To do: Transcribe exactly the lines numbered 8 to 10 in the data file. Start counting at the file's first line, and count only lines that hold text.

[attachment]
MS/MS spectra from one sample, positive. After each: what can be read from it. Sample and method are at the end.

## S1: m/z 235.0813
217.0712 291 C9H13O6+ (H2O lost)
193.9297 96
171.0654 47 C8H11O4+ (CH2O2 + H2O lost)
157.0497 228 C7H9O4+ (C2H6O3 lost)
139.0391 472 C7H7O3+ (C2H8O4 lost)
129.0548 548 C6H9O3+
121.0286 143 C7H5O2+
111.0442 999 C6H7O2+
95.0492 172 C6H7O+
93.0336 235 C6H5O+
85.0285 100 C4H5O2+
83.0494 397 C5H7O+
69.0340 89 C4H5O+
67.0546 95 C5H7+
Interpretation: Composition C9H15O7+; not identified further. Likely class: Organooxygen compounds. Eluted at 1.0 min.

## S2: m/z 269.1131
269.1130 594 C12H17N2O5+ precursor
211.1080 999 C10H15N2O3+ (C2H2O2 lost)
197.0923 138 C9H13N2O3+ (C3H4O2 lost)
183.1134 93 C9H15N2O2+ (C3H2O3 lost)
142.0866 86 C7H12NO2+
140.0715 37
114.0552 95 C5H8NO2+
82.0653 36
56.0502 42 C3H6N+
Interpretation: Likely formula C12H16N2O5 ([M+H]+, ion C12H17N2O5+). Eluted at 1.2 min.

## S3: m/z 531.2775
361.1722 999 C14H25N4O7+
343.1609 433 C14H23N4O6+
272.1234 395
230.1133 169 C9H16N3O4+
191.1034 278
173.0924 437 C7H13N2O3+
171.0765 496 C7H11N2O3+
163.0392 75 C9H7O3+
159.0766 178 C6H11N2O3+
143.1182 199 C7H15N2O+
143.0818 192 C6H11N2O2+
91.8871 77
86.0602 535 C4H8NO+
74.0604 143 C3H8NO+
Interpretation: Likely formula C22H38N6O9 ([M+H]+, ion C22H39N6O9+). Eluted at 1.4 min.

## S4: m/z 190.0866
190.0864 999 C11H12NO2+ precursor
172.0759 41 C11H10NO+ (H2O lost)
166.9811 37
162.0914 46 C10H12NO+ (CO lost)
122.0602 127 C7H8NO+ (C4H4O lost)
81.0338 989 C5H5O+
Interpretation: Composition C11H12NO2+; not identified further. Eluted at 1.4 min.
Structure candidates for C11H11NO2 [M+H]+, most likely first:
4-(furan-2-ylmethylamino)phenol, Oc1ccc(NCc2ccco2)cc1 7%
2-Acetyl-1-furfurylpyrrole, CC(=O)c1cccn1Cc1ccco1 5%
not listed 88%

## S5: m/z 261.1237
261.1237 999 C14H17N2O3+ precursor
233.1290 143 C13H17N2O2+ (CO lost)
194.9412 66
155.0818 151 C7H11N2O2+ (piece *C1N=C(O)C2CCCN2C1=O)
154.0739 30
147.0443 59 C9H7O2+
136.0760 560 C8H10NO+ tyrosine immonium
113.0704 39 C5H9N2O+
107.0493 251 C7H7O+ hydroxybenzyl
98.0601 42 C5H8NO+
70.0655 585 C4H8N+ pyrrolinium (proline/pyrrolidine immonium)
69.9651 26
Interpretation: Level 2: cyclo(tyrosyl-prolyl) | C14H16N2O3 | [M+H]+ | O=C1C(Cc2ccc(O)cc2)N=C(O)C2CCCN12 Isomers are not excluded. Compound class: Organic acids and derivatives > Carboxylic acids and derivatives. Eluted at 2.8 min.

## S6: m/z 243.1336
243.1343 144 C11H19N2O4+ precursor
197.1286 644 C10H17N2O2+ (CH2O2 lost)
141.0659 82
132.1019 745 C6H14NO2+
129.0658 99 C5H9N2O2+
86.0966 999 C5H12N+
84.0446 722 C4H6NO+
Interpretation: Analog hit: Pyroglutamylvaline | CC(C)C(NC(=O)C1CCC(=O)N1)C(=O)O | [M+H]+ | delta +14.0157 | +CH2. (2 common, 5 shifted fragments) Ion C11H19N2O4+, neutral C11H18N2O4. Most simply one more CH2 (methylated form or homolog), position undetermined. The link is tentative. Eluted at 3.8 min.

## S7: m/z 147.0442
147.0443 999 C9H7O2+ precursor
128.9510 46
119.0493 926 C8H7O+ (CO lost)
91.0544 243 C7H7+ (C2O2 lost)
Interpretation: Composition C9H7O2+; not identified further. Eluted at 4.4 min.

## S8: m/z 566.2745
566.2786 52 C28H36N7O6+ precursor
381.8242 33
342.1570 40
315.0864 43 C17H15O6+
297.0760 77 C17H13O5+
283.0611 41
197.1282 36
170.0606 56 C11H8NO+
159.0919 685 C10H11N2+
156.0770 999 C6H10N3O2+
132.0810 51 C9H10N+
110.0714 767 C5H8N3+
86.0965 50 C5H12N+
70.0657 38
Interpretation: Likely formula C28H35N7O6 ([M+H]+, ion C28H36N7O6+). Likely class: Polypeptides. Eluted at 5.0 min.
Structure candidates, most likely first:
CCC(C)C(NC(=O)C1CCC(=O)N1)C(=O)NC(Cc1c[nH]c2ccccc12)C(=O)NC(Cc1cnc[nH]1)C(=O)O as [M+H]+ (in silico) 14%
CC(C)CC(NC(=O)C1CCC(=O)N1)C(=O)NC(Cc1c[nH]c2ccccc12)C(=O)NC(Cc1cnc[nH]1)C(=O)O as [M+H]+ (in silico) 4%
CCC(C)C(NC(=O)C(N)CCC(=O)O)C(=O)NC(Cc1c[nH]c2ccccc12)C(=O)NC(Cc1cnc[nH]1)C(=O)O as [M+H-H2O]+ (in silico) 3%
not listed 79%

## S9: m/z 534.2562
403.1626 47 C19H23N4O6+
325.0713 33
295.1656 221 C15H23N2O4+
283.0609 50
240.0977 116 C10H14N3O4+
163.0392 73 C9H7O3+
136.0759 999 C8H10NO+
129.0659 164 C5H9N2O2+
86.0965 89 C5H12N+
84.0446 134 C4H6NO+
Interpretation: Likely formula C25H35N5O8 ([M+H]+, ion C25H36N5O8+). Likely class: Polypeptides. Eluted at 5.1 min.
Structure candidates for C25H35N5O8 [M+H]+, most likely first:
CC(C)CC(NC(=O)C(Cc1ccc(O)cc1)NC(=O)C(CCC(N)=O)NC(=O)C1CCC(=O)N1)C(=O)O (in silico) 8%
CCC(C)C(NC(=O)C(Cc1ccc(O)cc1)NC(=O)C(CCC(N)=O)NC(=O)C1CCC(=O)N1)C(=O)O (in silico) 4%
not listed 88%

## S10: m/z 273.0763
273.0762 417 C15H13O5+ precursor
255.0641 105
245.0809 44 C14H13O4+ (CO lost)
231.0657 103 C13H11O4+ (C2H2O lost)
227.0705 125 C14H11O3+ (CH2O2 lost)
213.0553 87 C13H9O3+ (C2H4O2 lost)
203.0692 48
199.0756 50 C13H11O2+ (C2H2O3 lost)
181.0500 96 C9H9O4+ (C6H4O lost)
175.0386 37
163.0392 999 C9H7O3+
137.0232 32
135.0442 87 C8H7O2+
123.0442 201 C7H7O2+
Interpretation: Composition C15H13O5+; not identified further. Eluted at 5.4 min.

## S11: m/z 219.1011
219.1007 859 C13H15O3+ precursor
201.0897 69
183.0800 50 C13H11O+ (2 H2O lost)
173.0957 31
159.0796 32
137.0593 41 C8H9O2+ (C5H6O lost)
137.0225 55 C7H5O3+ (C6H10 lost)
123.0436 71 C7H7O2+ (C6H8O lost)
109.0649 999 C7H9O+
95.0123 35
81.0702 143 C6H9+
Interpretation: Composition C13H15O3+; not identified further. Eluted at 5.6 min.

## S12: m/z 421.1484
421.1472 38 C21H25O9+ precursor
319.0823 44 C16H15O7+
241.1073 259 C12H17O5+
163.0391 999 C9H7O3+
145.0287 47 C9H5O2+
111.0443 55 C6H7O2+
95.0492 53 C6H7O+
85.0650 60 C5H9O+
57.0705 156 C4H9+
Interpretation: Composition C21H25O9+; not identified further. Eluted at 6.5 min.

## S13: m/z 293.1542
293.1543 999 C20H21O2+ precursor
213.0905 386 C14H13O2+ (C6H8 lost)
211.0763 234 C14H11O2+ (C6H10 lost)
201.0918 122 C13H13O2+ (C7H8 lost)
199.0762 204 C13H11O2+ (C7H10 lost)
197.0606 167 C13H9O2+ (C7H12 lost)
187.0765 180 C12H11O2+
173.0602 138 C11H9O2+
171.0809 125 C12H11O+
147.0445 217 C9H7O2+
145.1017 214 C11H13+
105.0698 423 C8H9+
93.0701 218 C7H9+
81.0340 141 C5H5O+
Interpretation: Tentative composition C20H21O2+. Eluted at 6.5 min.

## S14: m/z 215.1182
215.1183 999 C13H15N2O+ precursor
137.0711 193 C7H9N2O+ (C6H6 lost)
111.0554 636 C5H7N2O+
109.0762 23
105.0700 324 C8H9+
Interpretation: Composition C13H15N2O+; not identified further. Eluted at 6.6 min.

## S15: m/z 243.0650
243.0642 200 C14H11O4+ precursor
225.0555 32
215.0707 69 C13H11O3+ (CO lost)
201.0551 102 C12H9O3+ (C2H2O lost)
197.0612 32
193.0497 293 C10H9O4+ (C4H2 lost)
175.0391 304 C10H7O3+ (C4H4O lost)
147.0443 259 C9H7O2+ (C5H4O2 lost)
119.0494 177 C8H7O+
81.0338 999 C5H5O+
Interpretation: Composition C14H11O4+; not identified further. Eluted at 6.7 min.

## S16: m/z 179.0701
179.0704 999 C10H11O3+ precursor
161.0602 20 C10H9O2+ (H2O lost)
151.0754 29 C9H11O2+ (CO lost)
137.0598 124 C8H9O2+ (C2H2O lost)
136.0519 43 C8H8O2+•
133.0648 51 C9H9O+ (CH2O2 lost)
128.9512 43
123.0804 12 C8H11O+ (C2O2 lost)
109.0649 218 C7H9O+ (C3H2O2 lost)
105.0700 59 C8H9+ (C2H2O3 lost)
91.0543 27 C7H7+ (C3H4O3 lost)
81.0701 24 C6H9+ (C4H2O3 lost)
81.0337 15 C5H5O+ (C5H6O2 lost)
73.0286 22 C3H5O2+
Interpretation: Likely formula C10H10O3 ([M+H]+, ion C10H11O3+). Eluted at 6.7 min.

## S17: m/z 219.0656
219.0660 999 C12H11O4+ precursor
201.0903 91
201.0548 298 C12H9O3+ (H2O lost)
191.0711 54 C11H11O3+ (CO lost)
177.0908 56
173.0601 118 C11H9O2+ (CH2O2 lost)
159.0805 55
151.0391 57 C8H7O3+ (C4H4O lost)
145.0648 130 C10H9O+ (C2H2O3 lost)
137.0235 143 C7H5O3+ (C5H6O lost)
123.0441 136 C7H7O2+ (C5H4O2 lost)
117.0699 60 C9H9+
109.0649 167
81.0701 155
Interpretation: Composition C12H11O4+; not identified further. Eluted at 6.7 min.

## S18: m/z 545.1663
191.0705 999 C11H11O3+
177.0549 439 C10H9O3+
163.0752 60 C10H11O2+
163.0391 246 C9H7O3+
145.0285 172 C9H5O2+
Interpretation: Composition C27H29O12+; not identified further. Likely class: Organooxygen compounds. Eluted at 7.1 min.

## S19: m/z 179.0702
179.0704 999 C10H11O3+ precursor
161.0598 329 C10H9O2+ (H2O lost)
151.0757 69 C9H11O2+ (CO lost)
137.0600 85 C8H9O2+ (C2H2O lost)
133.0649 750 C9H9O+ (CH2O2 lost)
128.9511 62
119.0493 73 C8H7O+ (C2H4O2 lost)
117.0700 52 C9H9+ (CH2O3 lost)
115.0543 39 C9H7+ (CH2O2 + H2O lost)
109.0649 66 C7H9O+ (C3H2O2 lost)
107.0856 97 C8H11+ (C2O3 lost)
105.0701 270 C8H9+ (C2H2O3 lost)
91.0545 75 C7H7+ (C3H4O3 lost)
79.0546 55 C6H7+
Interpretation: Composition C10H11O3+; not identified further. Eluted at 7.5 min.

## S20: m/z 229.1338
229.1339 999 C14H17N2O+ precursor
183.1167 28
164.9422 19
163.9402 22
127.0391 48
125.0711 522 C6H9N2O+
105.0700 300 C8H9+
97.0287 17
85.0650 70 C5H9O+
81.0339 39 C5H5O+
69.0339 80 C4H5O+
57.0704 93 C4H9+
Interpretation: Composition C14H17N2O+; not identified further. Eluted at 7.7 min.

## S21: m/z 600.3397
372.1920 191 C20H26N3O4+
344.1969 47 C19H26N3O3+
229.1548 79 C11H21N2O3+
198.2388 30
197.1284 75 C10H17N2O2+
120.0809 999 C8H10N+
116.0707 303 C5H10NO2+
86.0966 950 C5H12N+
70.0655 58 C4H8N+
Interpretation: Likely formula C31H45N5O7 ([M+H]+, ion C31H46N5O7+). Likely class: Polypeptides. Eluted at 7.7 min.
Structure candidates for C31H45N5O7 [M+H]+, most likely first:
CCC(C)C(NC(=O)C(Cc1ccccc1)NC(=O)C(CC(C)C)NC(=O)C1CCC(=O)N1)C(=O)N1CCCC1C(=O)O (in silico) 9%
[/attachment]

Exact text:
129.0548 548 C6H9O3+
121.0286 143 C7H5O2+
111.0442 999 C6H7O2+